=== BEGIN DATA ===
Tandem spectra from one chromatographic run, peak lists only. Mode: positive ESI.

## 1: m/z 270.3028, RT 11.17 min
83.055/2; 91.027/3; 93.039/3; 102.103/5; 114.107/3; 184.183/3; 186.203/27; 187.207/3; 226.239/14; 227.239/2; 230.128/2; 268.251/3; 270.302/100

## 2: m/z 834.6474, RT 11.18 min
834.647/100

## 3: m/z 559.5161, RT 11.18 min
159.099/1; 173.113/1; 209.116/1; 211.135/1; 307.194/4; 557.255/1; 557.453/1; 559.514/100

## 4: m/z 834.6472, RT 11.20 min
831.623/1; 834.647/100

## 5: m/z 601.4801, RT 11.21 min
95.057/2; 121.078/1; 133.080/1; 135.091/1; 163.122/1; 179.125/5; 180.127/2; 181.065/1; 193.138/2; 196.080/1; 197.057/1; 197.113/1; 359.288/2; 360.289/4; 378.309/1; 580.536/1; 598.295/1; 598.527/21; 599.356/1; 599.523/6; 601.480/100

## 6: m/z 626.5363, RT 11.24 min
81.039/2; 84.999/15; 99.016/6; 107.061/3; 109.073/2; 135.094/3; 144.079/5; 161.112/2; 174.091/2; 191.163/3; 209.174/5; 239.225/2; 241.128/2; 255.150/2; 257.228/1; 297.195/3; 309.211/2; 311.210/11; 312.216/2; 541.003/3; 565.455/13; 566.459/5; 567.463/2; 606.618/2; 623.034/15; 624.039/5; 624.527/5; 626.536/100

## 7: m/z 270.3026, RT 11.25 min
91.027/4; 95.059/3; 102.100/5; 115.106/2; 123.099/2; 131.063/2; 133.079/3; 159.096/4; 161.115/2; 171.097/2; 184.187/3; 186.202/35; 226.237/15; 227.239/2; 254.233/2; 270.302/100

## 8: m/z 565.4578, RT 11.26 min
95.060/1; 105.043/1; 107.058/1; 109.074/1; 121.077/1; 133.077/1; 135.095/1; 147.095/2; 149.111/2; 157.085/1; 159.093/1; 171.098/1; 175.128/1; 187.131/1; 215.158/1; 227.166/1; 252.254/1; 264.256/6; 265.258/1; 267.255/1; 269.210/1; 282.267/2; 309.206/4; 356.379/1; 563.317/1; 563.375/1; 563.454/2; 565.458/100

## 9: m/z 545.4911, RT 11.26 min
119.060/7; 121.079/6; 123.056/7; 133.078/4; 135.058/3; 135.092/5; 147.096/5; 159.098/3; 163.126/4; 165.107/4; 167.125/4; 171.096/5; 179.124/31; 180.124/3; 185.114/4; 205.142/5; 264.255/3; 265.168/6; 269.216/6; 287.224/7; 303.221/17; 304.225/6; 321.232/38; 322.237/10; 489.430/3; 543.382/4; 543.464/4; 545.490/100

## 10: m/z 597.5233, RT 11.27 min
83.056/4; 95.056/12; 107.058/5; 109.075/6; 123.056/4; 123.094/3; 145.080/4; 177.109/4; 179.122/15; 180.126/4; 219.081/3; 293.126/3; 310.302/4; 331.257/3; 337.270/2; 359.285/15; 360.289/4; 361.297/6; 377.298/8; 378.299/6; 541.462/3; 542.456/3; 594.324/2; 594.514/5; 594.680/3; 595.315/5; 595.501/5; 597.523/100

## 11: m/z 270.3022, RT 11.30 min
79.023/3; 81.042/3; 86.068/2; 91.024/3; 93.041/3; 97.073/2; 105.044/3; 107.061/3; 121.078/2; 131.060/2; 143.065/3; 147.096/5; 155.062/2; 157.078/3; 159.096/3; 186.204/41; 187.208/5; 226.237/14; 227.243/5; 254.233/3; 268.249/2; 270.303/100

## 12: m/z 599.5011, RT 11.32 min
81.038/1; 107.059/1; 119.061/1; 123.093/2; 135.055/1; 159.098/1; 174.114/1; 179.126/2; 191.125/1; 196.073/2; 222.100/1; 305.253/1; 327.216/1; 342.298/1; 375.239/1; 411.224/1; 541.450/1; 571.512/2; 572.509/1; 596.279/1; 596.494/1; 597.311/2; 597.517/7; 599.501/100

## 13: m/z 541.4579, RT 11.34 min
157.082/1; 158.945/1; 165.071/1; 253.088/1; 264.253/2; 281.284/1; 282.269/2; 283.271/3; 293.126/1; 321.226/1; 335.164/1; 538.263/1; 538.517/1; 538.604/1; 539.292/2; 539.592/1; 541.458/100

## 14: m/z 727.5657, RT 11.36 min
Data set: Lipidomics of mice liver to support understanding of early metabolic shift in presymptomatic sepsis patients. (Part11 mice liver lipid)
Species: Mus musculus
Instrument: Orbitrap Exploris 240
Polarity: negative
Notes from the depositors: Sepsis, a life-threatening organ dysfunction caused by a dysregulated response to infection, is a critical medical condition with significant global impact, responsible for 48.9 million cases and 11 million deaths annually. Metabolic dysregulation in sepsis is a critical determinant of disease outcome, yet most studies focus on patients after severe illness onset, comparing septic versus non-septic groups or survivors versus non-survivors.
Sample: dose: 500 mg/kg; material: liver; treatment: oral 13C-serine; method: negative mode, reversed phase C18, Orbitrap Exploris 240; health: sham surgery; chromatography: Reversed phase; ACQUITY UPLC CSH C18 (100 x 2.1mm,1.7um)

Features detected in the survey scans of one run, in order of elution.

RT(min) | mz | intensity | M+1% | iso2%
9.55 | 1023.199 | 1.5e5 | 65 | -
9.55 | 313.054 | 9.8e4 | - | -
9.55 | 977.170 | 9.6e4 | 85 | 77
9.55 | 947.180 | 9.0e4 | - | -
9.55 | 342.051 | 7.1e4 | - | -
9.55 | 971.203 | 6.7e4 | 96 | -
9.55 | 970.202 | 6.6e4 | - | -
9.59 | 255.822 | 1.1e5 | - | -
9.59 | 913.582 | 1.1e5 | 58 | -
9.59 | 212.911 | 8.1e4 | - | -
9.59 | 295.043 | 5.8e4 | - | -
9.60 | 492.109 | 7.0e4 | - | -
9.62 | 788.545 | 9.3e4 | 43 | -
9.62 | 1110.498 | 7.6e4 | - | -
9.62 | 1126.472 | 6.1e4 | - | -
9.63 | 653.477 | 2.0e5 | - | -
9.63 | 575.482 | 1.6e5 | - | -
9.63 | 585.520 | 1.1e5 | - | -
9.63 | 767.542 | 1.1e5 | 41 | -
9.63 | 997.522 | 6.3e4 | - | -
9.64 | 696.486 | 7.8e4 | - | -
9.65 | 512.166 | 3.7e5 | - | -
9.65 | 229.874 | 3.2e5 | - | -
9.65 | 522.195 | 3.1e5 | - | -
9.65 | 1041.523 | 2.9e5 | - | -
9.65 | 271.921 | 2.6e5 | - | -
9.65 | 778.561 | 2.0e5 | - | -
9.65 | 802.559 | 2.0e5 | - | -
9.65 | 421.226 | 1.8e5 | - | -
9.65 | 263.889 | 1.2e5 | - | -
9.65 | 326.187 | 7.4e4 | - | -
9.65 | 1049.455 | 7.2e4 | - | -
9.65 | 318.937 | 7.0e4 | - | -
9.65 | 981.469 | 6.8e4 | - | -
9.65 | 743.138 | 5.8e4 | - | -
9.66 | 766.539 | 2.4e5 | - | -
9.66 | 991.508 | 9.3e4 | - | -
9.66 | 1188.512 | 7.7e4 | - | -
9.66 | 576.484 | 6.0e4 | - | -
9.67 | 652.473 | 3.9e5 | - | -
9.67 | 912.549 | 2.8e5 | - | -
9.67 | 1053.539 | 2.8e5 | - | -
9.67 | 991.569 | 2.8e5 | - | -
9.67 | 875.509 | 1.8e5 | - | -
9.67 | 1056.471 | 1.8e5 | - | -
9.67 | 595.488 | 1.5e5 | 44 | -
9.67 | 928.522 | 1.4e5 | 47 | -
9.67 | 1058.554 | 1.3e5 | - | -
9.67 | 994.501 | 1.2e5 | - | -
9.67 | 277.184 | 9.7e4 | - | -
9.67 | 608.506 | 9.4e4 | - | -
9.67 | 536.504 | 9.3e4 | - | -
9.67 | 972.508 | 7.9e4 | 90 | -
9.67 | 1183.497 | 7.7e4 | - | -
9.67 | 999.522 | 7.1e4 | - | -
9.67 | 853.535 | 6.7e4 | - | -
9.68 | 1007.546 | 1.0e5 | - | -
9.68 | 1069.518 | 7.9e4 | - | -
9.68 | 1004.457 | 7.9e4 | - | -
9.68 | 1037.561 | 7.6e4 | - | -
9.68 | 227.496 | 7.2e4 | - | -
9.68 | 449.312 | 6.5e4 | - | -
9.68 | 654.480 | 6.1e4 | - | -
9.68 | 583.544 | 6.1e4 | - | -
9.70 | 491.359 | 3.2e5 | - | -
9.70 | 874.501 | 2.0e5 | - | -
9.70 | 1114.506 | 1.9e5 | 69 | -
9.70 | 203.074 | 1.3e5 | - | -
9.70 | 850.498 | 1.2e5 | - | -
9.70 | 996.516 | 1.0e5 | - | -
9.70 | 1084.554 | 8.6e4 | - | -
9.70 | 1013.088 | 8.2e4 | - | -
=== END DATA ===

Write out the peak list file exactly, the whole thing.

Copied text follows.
Tandem spectra from one chromatographic run, peak lists only. Mode: positive ESI.

## 1: m/z 270.3028, RT 11.17 min
83.055/2; 91.027/3; 93.039/3; 102.103/5; 114.107/3; 184.183/3; 186.203/27; 187.207/3; 226.239/14; 227.239/2; 230.128/2; 268.251/3; 270.302/100

## 2: m/z 834.6474, RT 11.18 min
834.647/100

## 3: m/z 559.5161, RT 11.18 min
159.099/1; 173.113/1; 209.116/1; 211.135/1; 307.194/4; 557.255/1; 557.453/1; 559.514/100

## 4: m/z 834.6472, RT 11.20 min
831.623/1; 834.647/100

## 5: m/z 601.4801, RT 11.21 min
95.057/2; 121.078/1; 133.080/1; 135.091/1; 163.122/1; 179.125/5; 180.127/2; 181.065/1; 193.138/2; 196.080/1; 197.057/1; 197.113/1; 359.288/2; 360.289/4; 378.309/1; 580.536/1; 598.295/1; 598.527/21; 599.356/1; 599.523/6; 601.480/100

## 6: m/z 626.5363, RT 11.24 min
81.039/2; 84.999/15; 99.016/6; 107.061/3; 109.073/2; 135.094/3; 144.079/5; 161.112/2; 174.091/2; 191.163/3; 209.174/5; 239.225/2; 241.128/2; 255.150/2; 257.228/1; 297.195/3; 309.211/2; 311.210/11; 312.216/2; 541.003/3; 565.455/13; 566.459/5; 567.463/2; 606.618/2; 623.034/15; 624.039/5; 624.527/5; 626.536/100

## 7: m/z 270.3026, RT 11.25 min
91.027/4; 95.059/3; 102.100/5; 115.106/2; 123.099/2; 131.063/2; 133.079/3; 159.096/4; 161.115/2; 171.097/2; 184.187/3; 186.202/35; 226.237/15; 227.239/2; 254.233/2; 270.302/100

## 8: m/z 565.4578, RT 11.26 min
95.060/1; 105.043/1; 107.058/1; 109.074/1; 121.077/1; 133.077/1; 135.095/1; 147.095/2; 149.111/2; 157.085/1; 159.093/1; 171.098/1; 175.128/1; 187.131/1; 215.158/1; 227.166/1; 252.254/1; 264.256/6; 265.258/1; 267.255/1; 269.210/1; 282.267/2; 309.206/4; 356.379/1; 563.317/1; 563.375/1; 563.454/2; 565.458/100

## 9: m/z 545.4911, RT 11.26 min
119.060/7; 121.079/6; 123.056/7; 133.078/4; 135.058/3; 135.092/5; 147.096/5; 159.098/3; 163.126/4; 165.107/4; 167.125/4; 171.096/5; 179.124/31; 180.124/3; 185.114/4; 205.142/5; 264.255/3; 265.168/6; 269.216/6; 287.224/7; 303.221/17; 304.225/6; 321.232/38; 322.237/10; 489.430/3; 543.382/4; 543.464/4; 545.490/100

## 10: m/z 597.5233, RT 11.27 min
83.056/4; 95.056/12; 107.058/5; 109.075/6; 123.056/4; 123.094/3; 145.080/4; 177.109/4; 179.122/15; 180.126/4; 219.081/3; 293.126/3; 310.302/4; 331.257/3; 337.270/2; 359.285/15; 360.289/4; 361.297/6; 377.298/8; 378.299/6; 541.462/3; 542.456/3; 594.324/2; 594.514/5; 594.680/3; 595.315/5; 595.501/5; 597.523/100

## 11: m/z 270.3022, RT 11.30 min
79.023/3; 81.042/3; 86.068/2; 91.024/3; 93.041/3; 97.073/2; 105.044/3; 107.061/3; 121.078/2; 131.060/2; 143.065/3; 147.096/5; 155.062/2; 157.078/3; 159.096/3; 186.204/41; 187.208/5; 226.237/14; 227.243/5; 254.233/3; 268.249/2; 270.303/100

## 12: m/z 599.5011, RT 11.32 min
81.038/1; 107.059/1; 119.061/1; 123.093/2; 135.055/1; 159.098/1; 174.114/1; 179.126/2; 191.125/1; 196.073/2; 222.100/1; 305.253/1; 327.216/1; 342.298/1; 375.239/1; 411.224/1; 541.450/1; 571.512/2; 572.509/1; 596.279/1; 596.494/1; 597.311/2; 597.517/7; 599.501/100

## 13: m/z 541.4579, RT 11.34 min
157.082/1; 158.945/1; 165.071/1; 253.088/1; 264.253/2; 281.284/1; 282.269/2; 283.271/3; 293.126/1; 321.226/1; 335.164/1; 538.263/1; 538.517/1; 538.604/1; 539.292/2; 539.592/1; 541.458/100

## 14: m/z 727.5657, RT 11.36 min
Data set: Lipidomics of mice liver to support understanding of early metabolic shift in presymptomatic sepsis patients. (Part11 mice liver lipid)
Species: Mus musculus
Instrument: Orbitrap Exploris 240
Polarity: negative
Notes from the depositors: Sepsis, a life-threatening organ dysfunction caused by a dysregulated response to infection, is a critical medical condition with significant global impact, responsible for 48.9 million cases and 11 million deaths annually. Metabolic dysregulation in sepsis is a critical determinant of disease outcome, yet most studies focus on patients after severe illness onset, comparing septic versus non-septic groups or survivors versus non-survivors.
Sample: dose: 500 mg/kg; material: liver; treatment: oral 13C-serine; method: negative mode, reversed phase C18, Orbitrap Exploris 240; health: sham surgery; chromatography: Reversed phase; ACQUITY UPLC CSH C18 (100 x 2.1mm,1.7um)

Features detected in the survey scans of one run, in order of elution.

RT(min) | mz | intensity | M+1% | iso2%
9.55 | 1023.199 | 1.5e5 | 65 | -
9.55 | 313.054 | 9.8e4 | - | -
9.55 | 977.170 | 9.6e4 | 85 | 77
9.55 | 947.180 | 9.0e4 | - | -
9.55 | 342.051 | 7.1e4 | - | -
9.55 | 971.203 | 6.7e4 | 96 | -
9.55 | 970.202 | 6.6e4 | - | -
9.59 | 255.822 | 1.1e5 | - | -
9.59 | 913.582 | 1.1e5 | 58 | -
9.59 | 212.911 | 8.1e4 | - | -
9.59 | 295.043 | 5.8e4 | - | -
9.60 | 492.109 | 7.0e4 | - | -
9.62 | 788.545 | 9.3e4 | 43 | -
9.62 | 1110.498 | 7.6e4 | - | -
9.62 | 1126.472 | 6.1e4 | - | -
9.63 | 653.477 | 2.0e5 | - | -
9.63 | 575.482 | 1.6e5 | - | -
9.63 | 585.520 | 1.1e5 | - | -
9.63 | 767.542 | 1.1e5 | 41 | -
9.63 | 997.522 | 6.3e4 | - | -
9.64 | 696.486 | 7.8e4 | - | -
9.65 | 512.166 | 3.7e5 | - | -
9.65 | 229.874 | 3.2e5 | - | -
9.65 | 522.195 | 3.1e5 | - | -
9.65 | 1041.523 | 2.9e5 | - | -
9.65 | 271.921 | 2.6e5 | - | -
9.65 | 778.561 | 2.0e5 | - | -
9.65 | 802.559 | 2.0e5 | - | -
9.65 | 421.226 | 1.8e5 | - | -
9.65 | 263.889 | 1.2e5 | - | -
9.65 | 326.187 | 7.4e4 | - | -
9.65 | 1049.455 | 7.2e4 | - | -
9.65 | 318.937 | 7.0e4 | - | -
9.65 | 981.469 | 6.8e4 | - | -
9.65 | 743.138 | 5.8e4 | - | -
9.66 | 766.539 | 2.4e5 | - | -
9.66 | 991.508 | 9.3e4 | - | -
9.66 | 1188.512 | 7.7e4 | - | -
9.66 | 576.484 | 6.0e4 | - | -
9.67 | 652.473 | 3.9e5 | - | -
9.67 | 912.549 | 2.8e5 | - | -
9.67 | 1053.539 | 2.8e5 | - | -
9.67 | 991.569 | 2.8e5 | - | -
9.67 | 875.509 | 1.8e5 | - | -
9.67 | 1056.471 | 1.8e5 | - | -
9.67 | 595.488 | 1.5e5 | 44 | -
9.67 | 928.522 | 1.4e5 | 47 | -
9.67 | 1058.554 | 1.3e5 | - | -
9.67 | 994.501 | 1.2e5 | - | -
9.67 | 277.184 | 9.7e4 | - | -
9.67 | 608.506 | 9.4e4 | - | -
9.67 | 536.504 | 9.3e4 | - | -
9.67 | 972.508 | 7.9e4 | 90 | -
9.67 | 1183.497 | 7.7e4 | - | -
9.67 | 999.522 | 7.1e4 | - | -
9.67 | 853.535 | 6.7e4 | - | -
9.68 | 1007.546 | 1.0e5 | - | -
9.68 | 1069.518 | 7.9e4 | - | -
9.68 | 1004.457 | 7.9e4 | - | -
9.68 | 1037.561 | 7.6e4 | - | -
9.68 | 227.496 | 7.2e4 | - | -
9.68 | 449.312 | 6.5e4 | - | -
9.68 | 654.480 | 6.1e4 | - | -
9.68 | 583.544 | 6.1e4 | - | -
9.70 | 491.359 | 3.2e5 | - | -
9.70 | 874.501 | 2.0e5 | - | -
9.70 | 1114.506 | 1.9e5 | 69 | -
9.70 | 203.074 | 1.3e5 | - | -
9.70 | 850.498 | 1.2e5 | - | -
9.70 | 996.516 | 1.0e5 | - | -
9.70 | 1084.554 | 8.6e4 | - | -
9.70 | 1013.088 | 8.2e4 | - | -